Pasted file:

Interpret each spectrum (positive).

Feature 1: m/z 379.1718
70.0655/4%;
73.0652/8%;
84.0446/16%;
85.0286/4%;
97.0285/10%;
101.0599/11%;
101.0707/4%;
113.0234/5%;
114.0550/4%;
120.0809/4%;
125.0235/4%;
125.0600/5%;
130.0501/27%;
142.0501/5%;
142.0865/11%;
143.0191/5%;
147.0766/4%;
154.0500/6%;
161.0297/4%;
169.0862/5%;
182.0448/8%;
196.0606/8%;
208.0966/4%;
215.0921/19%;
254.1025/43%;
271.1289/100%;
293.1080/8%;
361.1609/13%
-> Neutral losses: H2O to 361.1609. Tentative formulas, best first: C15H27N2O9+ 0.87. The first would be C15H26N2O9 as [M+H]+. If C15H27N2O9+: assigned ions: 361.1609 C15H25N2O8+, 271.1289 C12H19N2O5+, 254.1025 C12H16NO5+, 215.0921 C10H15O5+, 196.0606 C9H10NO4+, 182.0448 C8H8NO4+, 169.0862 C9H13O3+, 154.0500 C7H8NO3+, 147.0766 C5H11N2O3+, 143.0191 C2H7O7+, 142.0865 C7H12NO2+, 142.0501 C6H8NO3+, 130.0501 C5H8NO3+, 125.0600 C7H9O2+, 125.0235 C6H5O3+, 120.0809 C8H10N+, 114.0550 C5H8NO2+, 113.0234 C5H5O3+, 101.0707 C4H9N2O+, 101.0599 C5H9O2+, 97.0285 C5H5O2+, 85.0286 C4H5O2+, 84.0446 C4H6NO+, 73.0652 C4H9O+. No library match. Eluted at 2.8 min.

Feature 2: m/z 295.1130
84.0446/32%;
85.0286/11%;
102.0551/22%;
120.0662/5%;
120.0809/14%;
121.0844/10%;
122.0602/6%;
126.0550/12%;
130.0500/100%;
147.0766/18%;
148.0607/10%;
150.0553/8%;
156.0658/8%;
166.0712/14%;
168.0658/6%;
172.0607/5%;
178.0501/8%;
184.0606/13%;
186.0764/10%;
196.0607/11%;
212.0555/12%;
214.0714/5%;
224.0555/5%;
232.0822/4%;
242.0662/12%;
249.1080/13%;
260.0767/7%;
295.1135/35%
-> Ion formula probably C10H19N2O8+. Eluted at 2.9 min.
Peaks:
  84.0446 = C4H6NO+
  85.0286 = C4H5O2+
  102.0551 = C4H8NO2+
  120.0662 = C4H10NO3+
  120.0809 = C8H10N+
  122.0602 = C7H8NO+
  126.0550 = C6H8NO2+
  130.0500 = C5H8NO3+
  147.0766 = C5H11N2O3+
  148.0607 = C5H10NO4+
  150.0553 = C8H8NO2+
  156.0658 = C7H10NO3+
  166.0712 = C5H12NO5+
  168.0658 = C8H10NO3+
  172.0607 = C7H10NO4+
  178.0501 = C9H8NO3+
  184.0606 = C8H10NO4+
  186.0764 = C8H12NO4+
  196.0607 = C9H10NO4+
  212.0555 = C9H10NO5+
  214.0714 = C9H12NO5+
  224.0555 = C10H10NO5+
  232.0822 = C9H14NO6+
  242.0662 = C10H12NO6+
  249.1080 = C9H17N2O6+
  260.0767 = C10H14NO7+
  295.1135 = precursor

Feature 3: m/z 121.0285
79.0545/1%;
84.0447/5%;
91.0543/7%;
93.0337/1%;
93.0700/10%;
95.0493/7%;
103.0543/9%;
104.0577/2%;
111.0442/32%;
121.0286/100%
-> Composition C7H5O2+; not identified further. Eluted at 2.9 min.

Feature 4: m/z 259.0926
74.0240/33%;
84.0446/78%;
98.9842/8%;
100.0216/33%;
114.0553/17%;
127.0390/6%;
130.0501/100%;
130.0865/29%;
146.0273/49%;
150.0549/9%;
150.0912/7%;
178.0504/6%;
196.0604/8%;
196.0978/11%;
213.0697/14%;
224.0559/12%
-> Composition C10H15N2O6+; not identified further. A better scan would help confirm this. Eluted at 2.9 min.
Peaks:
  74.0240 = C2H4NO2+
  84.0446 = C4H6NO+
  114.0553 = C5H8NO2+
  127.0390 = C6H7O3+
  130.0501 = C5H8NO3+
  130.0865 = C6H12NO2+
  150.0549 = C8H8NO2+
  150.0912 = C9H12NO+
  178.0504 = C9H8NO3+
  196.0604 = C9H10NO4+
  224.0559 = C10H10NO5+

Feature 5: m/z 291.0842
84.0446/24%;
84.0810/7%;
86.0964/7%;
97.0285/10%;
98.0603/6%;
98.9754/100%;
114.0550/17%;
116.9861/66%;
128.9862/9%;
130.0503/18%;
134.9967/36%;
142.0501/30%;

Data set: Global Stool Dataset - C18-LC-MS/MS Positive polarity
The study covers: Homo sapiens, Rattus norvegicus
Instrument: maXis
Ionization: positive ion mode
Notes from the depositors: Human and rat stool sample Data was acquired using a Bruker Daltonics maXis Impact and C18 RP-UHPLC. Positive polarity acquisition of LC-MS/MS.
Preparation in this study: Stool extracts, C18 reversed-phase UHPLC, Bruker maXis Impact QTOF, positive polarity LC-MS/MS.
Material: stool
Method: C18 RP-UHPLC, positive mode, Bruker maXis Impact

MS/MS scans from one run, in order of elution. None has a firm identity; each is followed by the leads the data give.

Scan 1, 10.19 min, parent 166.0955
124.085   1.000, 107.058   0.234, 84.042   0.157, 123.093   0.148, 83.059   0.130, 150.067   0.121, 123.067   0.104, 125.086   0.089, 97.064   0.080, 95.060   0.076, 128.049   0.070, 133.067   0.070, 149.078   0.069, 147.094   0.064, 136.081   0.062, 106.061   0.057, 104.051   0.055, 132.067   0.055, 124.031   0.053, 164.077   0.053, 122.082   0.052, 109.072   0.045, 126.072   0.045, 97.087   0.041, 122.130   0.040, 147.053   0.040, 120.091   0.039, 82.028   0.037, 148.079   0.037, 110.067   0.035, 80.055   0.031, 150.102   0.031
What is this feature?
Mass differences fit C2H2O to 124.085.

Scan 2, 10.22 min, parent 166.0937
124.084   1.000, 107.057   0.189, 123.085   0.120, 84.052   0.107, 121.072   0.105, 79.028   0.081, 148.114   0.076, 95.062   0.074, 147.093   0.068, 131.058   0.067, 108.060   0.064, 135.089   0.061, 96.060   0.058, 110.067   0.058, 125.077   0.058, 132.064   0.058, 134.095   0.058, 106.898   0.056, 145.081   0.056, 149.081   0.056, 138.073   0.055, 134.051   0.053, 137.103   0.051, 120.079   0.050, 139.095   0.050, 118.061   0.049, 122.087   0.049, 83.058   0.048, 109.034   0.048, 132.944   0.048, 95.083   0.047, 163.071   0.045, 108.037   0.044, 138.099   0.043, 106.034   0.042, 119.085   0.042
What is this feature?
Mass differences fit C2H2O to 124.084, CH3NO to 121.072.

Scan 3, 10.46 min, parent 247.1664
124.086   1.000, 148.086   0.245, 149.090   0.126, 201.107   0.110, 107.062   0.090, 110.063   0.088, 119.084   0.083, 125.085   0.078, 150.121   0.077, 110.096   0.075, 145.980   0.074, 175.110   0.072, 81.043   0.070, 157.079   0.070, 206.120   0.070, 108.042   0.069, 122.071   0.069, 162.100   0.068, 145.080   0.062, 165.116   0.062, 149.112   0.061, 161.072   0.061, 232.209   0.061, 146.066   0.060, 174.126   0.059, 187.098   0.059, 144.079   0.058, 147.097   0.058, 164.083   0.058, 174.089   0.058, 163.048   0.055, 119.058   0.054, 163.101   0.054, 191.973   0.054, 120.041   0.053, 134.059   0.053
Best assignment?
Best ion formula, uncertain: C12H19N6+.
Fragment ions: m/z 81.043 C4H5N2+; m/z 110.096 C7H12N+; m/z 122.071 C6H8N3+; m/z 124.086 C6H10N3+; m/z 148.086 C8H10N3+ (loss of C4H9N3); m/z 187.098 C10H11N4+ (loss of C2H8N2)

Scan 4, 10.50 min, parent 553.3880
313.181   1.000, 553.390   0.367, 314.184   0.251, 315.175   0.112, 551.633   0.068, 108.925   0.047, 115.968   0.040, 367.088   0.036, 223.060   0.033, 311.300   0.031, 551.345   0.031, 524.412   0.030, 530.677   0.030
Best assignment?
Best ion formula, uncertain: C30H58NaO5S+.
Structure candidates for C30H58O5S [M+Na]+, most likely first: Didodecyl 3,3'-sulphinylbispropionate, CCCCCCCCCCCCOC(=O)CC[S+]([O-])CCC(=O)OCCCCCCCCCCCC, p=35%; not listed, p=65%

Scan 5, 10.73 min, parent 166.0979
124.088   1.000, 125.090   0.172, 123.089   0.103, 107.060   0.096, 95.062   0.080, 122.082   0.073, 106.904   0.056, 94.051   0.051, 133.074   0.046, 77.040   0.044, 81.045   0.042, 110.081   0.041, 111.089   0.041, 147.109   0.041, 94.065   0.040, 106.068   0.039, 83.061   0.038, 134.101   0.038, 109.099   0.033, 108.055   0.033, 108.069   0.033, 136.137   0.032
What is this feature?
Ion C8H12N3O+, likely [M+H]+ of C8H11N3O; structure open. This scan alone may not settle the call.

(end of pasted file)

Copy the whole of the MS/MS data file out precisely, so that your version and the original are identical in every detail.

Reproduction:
Interpret each spectrum (positive).

Feature 1: m/z 379.1718
70.0655/4%;
73.0652/8%;
84.0446/16%;
85.0286/4%;
97.0285/10%;
101.0599/11%;
101.0707/4%;
113.0234/5%;
114.0550/4%;
120.0809/4%;
125.0235/4%;
125.0600/5%;
130.0501/27%;
142.0501/5%;
142.0865/11%;
143.0191/5%;
147.0766/4%;
154.0500/6%;
161.0297/4%;
169.0862/5%;
182.0448/8%;
196.0606/8%;
208.0966/4%;
215.0921/19%;
254.1025/43%;
271.1289/100%;
293.1080/8%;
361.1609/13%
-> Neutral losses: H2O to 361.1609. Tentative formulas, best first: C15H27N2O9+ 0.87. The first would be C15H26N2O9 as [M+H]+. If C15H27N2O9+: assigned ions: 361.1609 C15H25N2O8+, 271.1289 C12H19N2O5+, 254.1025 C12H16NO5+, 215.0921 C10H15O5+, 196.0606 C9H10NO4+, 182.0448 C8H8NO4+, 169.0862 C9H13O3+, 154.0500 C7H8NO3+, 147.0766 C5H11N2O3+, 143.0191 C2H7O7+, 142.0865 C7H12NO2+, 142.0501 C6H8NO3+, 130.0501 C5H8NO3+, 125.0600 C7H9O2+, 125.0235 C6H5O3+, 120.0809 C8H10N+, 114.0550 C5H8NO2+, 113.0234 C5H5O3+, 101.0707 C4H9N2O+, 101.0599 C5H9O2+, 97.0285 C5H5O2+, 85.0286 C4H5O2+, 84.0446 C4H6NO+, 73.0652 C4H9O+. No library match. Eluted at 2.8 min.

Feature 2: m/z 295.1130
84.0446/32%;
85.0286/11%;
102.0551/22%;
120.0662/5%;
120.0809/14%;
121.0844/10%;
122.0602/6%;
126.0550/12%;
130.0500/100%;
147.0766/18%;
148.0607/10%;
150.0553/8%;
156.0658/8%;
166.0712/14%;
168.0658/6%;
172.0607/5%;
178.0501/8%;
184.0606/13%;
186.0764/10%;
196.0607/11%;
212.0555/12%;
214.0714/5%;
224.0555/5%;
232.0822/4%;
242.0662/12%;
249.1080/13%;
260.0767/7%;
295.1135/35%
-> Ion formula probably C10H19N2O8+. Eluted at 2.9 min.
Peaks:
  84.0446 = C4H6NO+
  85.0286 = C4H5O2+
  102.0551 = C4H8NO2+
  120.0662 = C4H10NO3+
  120.0809 = C8H10N+
  122.0602 = C7H8NO+
  126.0550 = C6H8NO2+
  130.0500 = C5H8NO3+
  147.0766 = C5H11N2O3+
  148.0607 = C5H10NO4+
  150.0553 = C8H8NO2+
  156.0658 = C7H10NO3+
  166.0712 = C5H12NO5+
  168.0658 = C8H10NO3+
  172.0607 = C7H10NO4+
  178.0501 = C9H8NO3+
  184.0606 = C8H10NO4+
  186.0764 = C8H12NO4+
  196.0607 = C9H10NO4+
  212.0555 = C9H10NO5+
  214.0714 = C9H12NO5+
  224.0555 = C10H10NO5+
  232.0822 = C9H14NO6+
  242.0662 = C10H12NO6+
  249.1080 = C9H17N2O6+
  260.0767 = C10H14NO7+
  295.1135 = precursor

Feature 3: m/z 121.0285
79.0545/1%;
84.0447/5%;
91.0543/7%;
93.0337/1%;
93.0700/10%;
95.0493/7%;
103.0543/9%;
104.0577/2%;
111.0442/32%;
121.0286/100%
-> Composition C7H5O2+; not identified further. Eluted at 2.9 min.

Feature 4: m/z 259.0926
74.0240/33%;
84.0446/78%;
98.9842/8%;
100.0216/33%;
114.0553/17%;
127.0390/6%;
130.0501/100%;
130.0865/29%;
146.0273/49%;
150.0549/9%;
150.0912/7%;
178.0504/6%;
196.0604/8%;
196.0978/11%;
213.0697/14%;
224.0559/12%
-> Composition C10H15N2O6+; not identified further. A better scan would help confirm this. Eluted at 2.9 min.
Peaks:
  74.0240 = C2H4NO2+
  84.0446 = C4H6NO+
  114.0553 = C5H8NO2+
  127.0390 = C6H7O3+
  130.0501 = C5H8NO3+
  130.0865 = C6H12NO2+
  150.0549 = C8H8NO2+
  150.0912 = C9H12NO+
  178.0504 = C9H8NO3+
  196.0604 = C9H10NO4+
  224.0559 = C10H10NO5+

Feature 5: m/z 291.0842
84.0446/24%;
84.0810/7%;
86.0964/7%;
97.0285/10%;
98.0603/6%;
98.9754/100%;
114.0550/17%;
116.9861/66%;
128.9862/9%;
130.0503/18%;
134.9967/36%;
142.0501/30%;

Data set: Global Stool Dataset - C18-LC-MS/MS Positive polarity
The study covers: Homo sapiens, Rattus norvegicus
Instrument: maXis
Ionization: positive ion mode
Notes from the depositors: Human and rat stool sample Data was acquired using a Bruker Daltonics maXis Impact and C18 RP-UHPLC. Positive polarity acquisition of LC-MS/MS.
Preparation in this study: Stool extracts, C18 reversed-phase UHPLC, Bruker maXis Impact QTOF, positive polarity LC-MS/MS.
Material: stool
Method: C18 RP-UHPLC, positive mode, Bruker maXis Impact

MS/MS scans from one run, in order of elution. None has a firm identity; each is followed by the leads the data give.

Scan 1, 10.19 min, parent 166.0955
124.085   1.000, 107.058   0.234, 84.042   0.157, 123.093   0.148, 83.059   0.130, 150.067   0.121, 123.067   0.104, 125.086   0.089, 97.064   0.080, 95.060   0.076, 128.049   0.070, 133.067   0.070, 149.078   0.069, 147.094   0.064, 136.081   0.062, 106.061   0.057, 104.051   0.055, 132.067   0.055, 124.031   0.053, 164.077   0.053, 122.082   0.052, 109.072   0.045, 126.072   0.045, 97.087   0.041, 122.130   0.040, 147.053   0.040, 120.091   0.039, 82.028   0.037, 148.079   0.037, 110.067   0.035, 80.055   0.031, 150.102   0.031
What is this feature?
Mass differences fit C2H2O to 124.085.

Scan 2, 10.22 min, parent 166.0937
124.084   1.000, 107.057   0.189, 123.085   0.120, 84.052   0.107, 121.072   0.105, 79.028   0.081, 148.114   0.076, 95.062   0.074, 147.093   0.068, 131.058   0.067, 108.060   0.064, 135.089   0.061, 96.060   0.058, 110.067   0.058, 125.077   0.058, 132.064   0.058, 134.095   0.058, 106.898   0.056, 145.081   0.056, 149.081   0.056, 138.073   0.055, 134.051   0.053, 137.103   0.051, 120.079   0.050, 139.095   0.050, 118.061   0.049, 122.087   0.049, 83.058   0.048, 109.034   0.048, 132.944   0.048, 95.083   0.047, 163.071   0.045, 108.037   0.044, 138.099   0.043, 106.034   0.042, 119.085   0.042
What is this feature?
Mass differences fit C2H2O to 124.084, CH3NO to 121.072.

Scan 3, 10.46 min, parent 247.1664
124.086   1.000, 148.086   0.245, 149.090   0.126, 201.107   0.110, 107.062   0.090, 110.063   0.088, 119.084   0.083, 125.085   0.078, 150.121   0.077, 110.096   0.075, 145.980   0.074, 175.110   0.072, 81.043   0.070, 157.079   0.070, 206.120   0.070, 108.042   0.069, 122.071   0.069, 162.100   0.068, 145.080   0.062, 165.116   0.062, 149.112   0.061, 161.072   0.061, 232.209   0.061, 146.066   0.060, 174.126   0.059, 187.098   0.059, 144.079   0.058, 147.097   0.058, 164.083   0.058, 174.089   0.058, 163.048   0.055, 119.058   0.054, 163.101   0.054, 191.973   0.054, 120.041   0.053, 134.059   0.053
Best assignment?
Best ion formula, uncertain: C12H19N6+.
Fragment ions: m/z 81.043 C4H5N2+; m/z 110.096 C7H12N+; m/z 122.071 C6H8N3+; m/z 124.086 C6H10N3+; m/z 148.086 C8H10N3+ (loss of C4H9N3); m/z 187.098 C10H11N4+ (loss of C2H8N2)

Scan 4, 10.50 min, parent 553.3880
313.181   1.000, 553.390   0.367, 314.184   0.251, 315.175   0.112, 551.633   0.068, 108.925   0.047, 115.968   0.040, 367.088   0.036, 223.060   0.033, 311.300   0.031, 551.345   0.031, 524.412   0.030, 530.677   0.030
Best assignment?
Best ion formula, uncertain: C30H58NaO5S+.
Structure candidates for C30H58O5S [M+Na]+, most likely first: Didodecyl 3,3'-sulphinylbispropionate, CCCCCCCCCCCCOC(=O)CC[S+]([O-])CCC(=O)OCCCCCCCCCCCC, p=35%; not listed, p=65%

Scan 5, 10.73 min, parent 166.0979
124.088   1.000, 125.090   0.172, 123.089   0.103, 107.060   0.096, 95.062   0.080, 122.082   0.073, 106.904   0.056, 94.051   0.051, 133.074   0.046, 77.040   0.044, 81.045   0.042, 110.081   0.041, 111.089   0.041, 147.109   0.041, 94.065   0.040, 106.068   0.039, 83.061   0.038, 134.101   0.038, 109.099   0.033, 108.055   0.033, 108.069   0.033, 136.137   0.032
What is this feature?
Ion C8H12N3O+, likely [M+H]+ of C8H11N3O; structure open. This scan alone may not settle the call.